Compendium

Fujisawa Sustainable Smart Town

Fujisawa Sustainable Smart Town is a residential redevelopment project located in an urban area of Fujisawa City, around 50 km away from central Tokyo. This project houses 1,000 households since the City Master Plan of Fujisawa City designated the area as a ‘’General Residential Area’’. Therefore, the actual land use is composed of mainly residential detached houses and moreover, there are green areas and commercial facilities for the residents and visitors. Overall, the buildings are quite new, since the redevelopment project started in 2008.

The redevelopment project is promoted by the Fujisawa SST Council, which is organized by 18 companies; it was inaugurated in 2014 and completed in 2018. It underlines the importance of not proposing a smart town plan based on the sole use of technology. Instead, the aim was to develop a smart community lifestyle. In particular, the overall targets for the entire town are: to achieve 70% CO2 reduction, 30% water consumption reduction as well as over 30% renewable energy usage and  lifeline maintenance of 3 days in the event of emergencies. Furthermore, after the completion, the project vision is to mature and develop eco-friendly and smart lifestyles for 100 years.

Dates of completion2008-2018
Surface Area220 000 m²
LocalizationFujisawa Sustainable Smart Town, Tsujidō Motomachi, Fujisawa City, Kanagawa Prefecture, Japan
Project descriptionFujisawa SST moved from the development phase to the nurturing phase. Indeed, the Fujisawa SST Council in collaboration with diverse companies will promote Co-creation activities to develop a new smart community lifestyle. The activities currently in place are in the fields of driverless next-generation electric vehicles, events to link real spaces with virtual services, last-mile home-delivery services and overall improvements for the various detached houses.
Certification In September 2013 Fujisawa SST was adopted by the Japanese government as a model project for promoting CO2 reduction in housing and buildings, acknowledging the sustainability of the project. In addition to that, it obtained the Good Design Award 2015 (regional/community development and social contribution activities). Furthermore, the project was awarded the Year 2017 Kanagawa Global Environment Award for Global Warming Countermeasures Plan, getting the Rank S certification in CASBEE for Urban Development. Besides these awards, the Kanagawa Global Environment Award (Kanagawa Smart Energy Plan) was assigned to the project in 2015.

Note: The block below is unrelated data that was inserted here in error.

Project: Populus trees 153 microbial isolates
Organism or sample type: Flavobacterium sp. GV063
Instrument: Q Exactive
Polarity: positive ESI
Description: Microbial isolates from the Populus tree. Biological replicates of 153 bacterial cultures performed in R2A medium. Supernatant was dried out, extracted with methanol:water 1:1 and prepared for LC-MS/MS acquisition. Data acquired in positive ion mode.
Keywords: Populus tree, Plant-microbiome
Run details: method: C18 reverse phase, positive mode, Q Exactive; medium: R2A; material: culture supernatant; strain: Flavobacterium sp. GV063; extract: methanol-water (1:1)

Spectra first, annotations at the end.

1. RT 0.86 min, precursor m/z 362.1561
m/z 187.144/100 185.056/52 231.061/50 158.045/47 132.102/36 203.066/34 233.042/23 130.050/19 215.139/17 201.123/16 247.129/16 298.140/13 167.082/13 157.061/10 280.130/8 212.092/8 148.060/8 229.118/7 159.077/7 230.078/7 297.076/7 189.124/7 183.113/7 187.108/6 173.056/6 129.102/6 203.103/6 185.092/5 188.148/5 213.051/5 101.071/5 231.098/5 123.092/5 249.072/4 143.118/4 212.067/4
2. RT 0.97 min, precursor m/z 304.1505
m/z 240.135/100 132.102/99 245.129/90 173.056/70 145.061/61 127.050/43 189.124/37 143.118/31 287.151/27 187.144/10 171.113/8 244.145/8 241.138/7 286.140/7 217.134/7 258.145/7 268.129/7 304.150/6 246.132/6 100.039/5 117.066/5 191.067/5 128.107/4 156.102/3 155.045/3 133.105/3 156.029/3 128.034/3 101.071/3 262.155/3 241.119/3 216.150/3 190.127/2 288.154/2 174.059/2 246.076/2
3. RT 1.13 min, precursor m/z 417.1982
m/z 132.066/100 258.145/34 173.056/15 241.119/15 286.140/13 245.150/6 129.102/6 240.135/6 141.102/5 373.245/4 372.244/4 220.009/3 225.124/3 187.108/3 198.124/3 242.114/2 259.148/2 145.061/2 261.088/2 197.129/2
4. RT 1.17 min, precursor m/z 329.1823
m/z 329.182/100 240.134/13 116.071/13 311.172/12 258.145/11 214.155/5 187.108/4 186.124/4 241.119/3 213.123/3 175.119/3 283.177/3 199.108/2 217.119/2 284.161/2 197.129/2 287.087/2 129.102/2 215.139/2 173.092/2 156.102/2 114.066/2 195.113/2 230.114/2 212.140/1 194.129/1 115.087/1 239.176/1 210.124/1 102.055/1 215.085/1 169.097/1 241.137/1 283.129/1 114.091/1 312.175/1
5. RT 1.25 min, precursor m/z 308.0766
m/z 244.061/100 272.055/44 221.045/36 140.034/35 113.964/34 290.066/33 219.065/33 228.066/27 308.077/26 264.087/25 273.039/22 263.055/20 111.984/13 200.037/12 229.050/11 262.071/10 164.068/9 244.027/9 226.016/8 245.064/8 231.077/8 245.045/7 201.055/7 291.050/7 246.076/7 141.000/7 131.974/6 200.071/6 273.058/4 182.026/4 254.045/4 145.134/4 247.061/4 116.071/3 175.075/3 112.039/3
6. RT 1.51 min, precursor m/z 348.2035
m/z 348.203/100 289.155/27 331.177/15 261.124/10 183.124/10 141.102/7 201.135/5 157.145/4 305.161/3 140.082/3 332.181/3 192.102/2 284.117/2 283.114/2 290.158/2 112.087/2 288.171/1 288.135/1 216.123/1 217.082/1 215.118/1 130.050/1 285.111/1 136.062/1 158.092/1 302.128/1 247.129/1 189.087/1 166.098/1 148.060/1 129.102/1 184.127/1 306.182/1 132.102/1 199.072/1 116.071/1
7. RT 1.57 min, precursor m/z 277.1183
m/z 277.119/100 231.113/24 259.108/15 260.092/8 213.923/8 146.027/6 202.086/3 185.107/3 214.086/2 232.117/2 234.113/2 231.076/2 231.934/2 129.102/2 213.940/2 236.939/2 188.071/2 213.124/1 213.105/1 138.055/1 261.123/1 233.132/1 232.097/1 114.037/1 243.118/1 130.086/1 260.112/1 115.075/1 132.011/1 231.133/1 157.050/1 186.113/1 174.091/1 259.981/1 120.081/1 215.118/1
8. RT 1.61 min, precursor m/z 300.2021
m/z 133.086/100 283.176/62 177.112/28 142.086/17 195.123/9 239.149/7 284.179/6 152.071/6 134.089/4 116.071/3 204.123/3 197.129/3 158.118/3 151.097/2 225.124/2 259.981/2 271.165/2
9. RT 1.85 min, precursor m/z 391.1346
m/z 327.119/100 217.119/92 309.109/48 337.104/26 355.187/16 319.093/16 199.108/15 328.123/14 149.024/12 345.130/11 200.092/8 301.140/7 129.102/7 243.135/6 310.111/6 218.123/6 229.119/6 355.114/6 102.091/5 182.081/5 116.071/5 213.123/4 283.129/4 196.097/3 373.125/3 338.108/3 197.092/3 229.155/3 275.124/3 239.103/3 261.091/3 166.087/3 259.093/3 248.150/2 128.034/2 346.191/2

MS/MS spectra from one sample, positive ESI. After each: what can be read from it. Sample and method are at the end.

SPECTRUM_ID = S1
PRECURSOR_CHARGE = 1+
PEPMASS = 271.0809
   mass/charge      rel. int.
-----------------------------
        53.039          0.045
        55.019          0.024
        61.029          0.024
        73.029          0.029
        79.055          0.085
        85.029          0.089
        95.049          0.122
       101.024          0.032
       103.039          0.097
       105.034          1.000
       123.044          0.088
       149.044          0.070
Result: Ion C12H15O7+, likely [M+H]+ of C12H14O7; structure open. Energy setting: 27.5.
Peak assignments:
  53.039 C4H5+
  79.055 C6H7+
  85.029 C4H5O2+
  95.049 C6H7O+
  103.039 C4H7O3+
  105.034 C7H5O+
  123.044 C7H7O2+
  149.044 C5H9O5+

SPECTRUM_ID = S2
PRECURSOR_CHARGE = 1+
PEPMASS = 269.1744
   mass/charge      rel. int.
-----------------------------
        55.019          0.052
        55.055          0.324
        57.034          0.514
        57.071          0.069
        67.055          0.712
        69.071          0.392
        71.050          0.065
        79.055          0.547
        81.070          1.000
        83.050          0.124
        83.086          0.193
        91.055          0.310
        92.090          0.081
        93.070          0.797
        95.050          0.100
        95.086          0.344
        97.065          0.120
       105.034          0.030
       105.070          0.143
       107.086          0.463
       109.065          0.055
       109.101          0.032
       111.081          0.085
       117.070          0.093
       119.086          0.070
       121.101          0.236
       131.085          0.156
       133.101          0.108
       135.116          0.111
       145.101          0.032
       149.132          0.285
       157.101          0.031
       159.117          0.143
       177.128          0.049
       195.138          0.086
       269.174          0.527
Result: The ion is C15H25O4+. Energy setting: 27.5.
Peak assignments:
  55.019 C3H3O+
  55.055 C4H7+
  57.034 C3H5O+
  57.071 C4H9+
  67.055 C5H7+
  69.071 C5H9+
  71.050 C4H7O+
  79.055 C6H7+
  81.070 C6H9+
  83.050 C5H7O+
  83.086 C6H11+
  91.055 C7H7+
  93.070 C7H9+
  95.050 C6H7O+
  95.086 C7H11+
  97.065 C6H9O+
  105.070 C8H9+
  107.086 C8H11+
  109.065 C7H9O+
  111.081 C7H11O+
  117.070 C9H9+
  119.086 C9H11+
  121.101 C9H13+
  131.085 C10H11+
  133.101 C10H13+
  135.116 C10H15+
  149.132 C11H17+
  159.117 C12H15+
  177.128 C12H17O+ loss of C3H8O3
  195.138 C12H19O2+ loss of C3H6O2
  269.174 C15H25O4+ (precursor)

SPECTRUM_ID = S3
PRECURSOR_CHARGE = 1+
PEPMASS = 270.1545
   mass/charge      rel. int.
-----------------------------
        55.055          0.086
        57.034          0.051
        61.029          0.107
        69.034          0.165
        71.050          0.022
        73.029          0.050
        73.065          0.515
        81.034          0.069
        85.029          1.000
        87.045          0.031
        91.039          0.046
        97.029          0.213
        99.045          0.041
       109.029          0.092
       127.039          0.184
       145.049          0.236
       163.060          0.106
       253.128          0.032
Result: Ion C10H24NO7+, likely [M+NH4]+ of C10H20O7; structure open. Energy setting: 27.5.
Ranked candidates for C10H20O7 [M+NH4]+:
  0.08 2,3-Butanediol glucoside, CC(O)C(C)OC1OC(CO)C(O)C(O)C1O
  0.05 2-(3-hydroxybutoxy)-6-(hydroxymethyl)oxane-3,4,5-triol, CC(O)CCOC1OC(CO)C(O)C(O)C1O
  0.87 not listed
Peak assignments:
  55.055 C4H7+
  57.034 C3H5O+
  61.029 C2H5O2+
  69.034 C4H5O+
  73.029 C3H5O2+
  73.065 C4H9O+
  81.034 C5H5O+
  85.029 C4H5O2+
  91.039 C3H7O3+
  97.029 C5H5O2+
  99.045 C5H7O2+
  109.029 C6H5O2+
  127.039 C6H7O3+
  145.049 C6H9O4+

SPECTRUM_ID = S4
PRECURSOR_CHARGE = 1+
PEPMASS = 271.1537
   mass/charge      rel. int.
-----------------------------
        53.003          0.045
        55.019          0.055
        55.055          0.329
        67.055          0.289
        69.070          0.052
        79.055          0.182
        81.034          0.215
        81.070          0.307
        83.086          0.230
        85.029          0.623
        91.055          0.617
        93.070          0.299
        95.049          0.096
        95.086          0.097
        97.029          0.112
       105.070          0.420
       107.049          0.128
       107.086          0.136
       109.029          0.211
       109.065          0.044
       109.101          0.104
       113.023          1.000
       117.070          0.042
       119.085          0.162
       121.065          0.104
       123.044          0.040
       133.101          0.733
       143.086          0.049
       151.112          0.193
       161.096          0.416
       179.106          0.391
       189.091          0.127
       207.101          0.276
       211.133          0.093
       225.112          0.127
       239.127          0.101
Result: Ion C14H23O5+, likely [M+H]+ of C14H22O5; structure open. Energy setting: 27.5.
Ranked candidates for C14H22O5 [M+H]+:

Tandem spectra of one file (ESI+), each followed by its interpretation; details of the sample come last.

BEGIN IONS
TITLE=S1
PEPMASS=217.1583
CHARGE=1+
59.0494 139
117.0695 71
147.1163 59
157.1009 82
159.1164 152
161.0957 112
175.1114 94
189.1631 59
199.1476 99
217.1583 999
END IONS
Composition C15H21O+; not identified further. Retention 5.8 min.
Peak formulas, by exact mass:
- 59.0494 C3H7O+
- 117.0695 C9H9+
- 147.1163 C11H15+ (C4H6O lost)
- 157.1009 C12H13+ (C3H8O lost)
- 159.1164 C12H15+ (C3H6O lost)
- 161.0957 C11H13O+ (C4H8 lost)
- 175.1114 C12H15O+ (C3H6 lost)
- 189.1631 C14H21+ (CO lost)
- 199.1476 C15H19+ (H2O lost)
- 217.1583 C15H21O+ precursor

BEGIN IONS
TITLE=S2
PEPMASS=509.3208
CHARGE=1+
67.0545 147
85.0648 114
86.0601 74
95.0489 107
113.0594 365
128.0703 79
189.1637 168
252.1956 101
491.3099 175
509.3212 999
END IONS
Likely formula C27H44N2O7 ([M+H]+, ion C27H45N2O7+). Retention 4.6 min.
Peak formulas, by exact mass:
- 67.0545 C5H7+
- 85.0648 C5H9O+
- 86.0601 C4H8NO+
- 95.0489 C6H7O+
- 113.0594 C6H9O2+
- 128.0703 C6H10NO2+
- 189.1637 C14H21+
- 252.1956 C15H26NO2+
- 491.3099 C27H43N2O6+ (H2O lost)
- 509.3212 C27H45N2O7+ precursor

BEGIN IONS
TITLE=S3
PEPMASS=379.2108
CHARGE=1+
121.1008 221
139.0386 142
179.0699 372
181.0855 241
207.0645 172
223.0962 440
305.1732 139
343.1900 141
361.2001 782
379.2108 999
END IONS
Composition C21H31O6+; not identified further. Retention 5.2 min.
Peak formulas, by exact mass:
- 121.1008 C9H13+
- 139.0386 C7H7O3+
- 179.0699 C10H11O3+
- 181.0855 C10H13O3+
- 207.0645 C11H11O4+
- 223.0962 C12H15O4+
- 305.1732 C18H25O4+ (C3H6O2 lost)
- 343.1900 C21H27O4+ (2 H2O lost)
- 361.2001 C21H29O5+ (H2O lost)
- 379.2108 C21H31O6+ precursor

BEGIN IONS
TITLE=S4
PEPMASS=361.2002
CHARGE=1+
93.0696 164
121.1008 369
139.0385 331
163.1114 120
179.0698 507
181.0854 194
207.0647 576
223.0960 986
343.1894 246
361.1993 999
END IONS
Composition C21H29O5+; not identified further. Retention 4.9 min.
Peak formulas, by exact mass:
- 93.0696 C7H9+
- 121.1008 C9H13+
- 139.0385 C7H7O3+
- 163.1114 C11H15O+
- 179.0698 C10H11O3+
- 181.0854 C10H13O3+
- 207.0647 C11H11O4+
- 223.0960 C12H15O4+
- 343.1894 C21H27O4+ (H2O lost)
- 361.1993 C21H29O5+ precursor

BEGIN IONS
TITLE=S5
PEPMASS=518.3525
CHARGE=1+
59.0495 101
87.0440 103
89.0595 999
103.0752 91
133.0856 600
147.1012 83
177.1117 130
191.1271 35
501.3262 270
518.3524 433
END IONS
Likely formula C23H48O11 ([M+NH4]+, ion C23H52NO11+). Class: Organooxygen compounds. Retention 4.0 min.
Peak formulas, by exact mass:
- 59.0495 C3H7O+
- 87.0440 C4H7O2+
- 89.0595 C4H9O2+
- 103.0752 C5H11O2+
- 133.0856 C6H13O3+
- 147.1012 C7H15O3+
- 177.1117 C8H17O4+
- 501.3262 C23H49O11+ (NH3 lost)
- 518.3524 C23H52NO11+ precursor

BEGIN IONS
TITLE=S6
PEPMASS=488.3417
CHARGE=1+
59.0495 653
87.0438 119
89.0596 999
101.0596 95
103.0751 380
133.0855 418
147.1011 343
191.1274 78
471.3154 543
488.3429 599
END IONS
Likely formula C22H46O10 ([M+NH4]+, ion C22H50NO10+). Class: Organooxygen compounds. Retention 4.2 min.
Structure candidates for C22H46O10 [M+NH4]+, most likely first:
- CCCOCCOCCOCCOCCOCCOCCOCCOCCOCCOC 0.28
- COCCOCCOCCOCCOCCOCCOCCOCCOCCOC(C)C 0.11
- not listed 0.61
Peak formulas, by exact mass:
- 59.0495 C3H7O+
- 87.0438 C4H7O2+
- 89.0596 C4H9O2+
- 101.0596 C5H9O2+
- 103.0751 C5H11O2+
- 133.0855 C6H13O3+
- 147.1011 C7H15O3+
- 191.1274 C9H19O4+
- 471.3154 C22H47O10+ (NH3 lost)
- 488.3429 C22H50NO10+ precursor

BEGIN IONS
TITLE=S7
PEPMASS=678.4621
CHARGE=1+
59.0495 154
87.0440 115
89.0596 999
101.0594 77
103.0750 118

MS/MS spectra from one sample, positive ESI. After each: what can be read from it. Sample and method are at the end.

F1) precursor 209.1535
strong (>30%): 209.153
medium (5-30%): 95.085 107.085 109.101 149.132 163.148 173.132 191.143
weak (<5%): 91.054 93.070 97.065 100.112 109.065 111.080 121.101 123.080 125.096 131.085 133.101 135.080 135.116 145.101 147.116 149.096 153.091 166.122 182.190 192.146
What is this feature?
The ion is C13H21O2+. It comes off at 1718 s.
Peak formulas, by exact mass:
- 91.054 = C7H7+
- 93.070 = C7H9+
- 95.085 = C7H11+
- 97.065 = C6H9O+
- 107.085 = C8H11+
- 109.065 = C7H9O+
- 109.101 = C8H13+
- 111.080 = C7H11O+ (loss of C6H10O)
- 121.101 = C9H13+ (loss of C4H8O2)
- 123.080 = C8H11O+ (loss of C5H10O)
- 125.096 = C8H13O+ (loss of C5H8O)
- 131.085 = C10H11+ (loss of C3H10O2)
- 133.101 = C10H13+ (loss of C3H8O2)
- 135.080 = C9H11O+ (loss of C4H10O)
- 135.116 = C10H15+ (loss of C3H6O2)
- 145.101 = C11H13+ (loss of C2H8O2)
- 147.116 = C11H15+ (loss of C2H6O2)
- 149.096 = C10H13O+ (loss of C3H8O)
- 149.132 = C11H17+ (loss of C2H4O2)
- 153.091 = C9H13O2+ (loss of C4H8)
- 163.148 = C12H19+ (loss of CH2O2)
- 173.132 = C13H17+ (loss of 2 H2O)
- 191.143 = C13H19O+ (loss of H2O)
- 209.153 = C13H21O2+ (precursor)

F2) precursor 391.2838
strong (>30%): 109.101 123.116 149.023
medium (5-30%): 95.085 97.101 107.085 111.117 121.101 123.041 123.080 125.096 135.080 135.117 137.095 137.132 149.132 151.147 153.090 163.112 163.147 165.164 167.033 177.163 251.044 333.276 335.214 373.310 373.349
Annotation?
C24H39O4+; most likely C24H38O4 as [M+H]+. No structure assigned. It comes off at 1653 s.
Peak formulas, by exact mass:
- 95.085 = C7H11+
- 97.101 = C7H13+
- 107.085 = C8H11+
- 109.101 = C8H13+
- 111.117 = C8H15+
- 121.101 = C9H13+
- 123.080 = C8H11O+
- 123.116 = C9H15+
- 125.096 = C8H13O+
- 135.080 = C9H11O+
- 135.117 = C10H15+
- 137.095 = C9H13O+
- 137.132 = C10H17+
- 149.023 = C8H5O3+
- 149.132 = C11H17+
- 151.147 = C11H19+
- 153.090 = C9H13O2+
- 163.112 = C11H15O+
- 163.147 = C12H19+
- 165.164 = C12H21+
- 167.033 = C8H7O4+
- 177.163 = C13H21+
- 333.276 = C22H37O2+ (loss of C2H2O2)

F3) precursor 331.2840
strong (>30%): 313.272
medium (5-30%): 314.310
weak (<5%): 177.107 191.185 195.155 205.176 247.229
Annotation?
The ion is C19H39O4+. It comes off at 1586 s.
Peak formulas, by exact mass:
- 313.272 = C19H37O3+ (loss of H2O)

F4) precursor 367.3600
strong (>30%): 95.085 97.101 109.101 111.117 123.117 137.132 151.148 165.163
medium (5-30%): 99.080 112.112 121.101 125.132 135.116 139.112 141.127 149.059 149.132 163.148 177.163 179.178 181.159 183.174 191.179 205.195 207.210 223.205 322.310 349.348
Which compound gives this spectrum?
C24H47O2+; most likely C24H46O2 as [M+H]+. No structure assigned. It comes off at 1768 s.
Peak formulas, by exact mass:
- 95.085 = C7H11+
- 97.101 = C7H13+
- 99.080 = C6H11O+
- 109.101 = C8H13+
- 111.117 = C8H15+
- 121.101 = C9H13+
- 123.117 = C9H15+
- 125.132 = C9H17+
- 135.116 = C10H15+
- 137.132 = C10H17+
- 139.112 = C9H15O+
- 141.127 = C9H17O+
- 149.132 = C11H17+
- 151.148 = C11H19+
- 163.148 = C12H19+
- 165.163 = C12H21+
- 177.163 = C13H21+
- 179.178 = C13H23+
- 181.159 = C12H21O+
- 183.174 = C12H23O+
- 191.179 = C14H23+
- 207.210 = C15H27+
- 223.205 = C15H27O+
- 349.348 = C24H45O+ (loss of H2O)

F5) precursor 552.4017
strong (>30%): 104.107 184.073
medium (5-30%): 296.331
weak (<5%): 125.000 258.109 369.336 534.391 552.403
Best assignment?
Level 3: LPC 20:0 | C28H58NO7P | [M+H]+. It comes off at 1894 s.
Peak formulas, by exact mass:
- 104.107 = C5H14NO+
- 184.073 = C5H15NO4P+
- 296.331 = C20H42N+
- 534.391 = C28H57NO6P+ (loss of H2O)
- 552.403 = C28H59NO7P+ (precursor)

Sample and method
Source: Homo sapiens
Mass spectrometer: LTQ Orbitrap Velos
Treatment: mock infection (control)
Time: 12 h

Context

Before the beginning of the redevelopment project, there was an old Panasonic building in its place, which closed in 2007 and soon after demolished. Therefore, the project started in 2008 but the trend of the smart city concept of Fujisawa SST was focused only on the energy system. Then, after the Great East Japan Earthquake that occurred in 2011, the project design paradigm changed, since this date represented a turning point for Panasonic that strengthened the theme of resilience.

Stakeholders

Fujisawa SST Council: Fujisawa SST management company, city department, universities, planning and architectural firms, multinational and energy-related business companies, educational companies, healthcare companies, advertising companies, city gas providers, telecommunication companies, banks, trading companies, real estate developers, delivery service companies, pharma companies, multinational professional services companies, and disaster prevention companies.

Sustainable development

The main aspect that the Fujisawa SST considers is to create a smart town based on the needs of its residents. Therefore, the development of the project consists of three layers: proposal of a smart lifestyle, design of smart spaces and a creation of smart infrastructures. This process incorporates the sustainability aspect through five services – which focus on energy, security, mobility, wellness, community, and emergencies – and nine concepts – eat, stay healthy, work, learn, play, live, nurture, link and gather. Overall, to turn the concept into a real town, Fujisawa SST defines a set of numerical targets: environmental targets, energy targets, and safety and security targets. Every target, in order to be met, is composed of different guidelines: project design guidelines, town design guidelines, and community design guidelines. Based on the guidelines, the services within the town can be created and, as the last step, the activities of individuals involved in the town are considered as crucial in order to use those services.

Researchers working on this project

Francesco Ales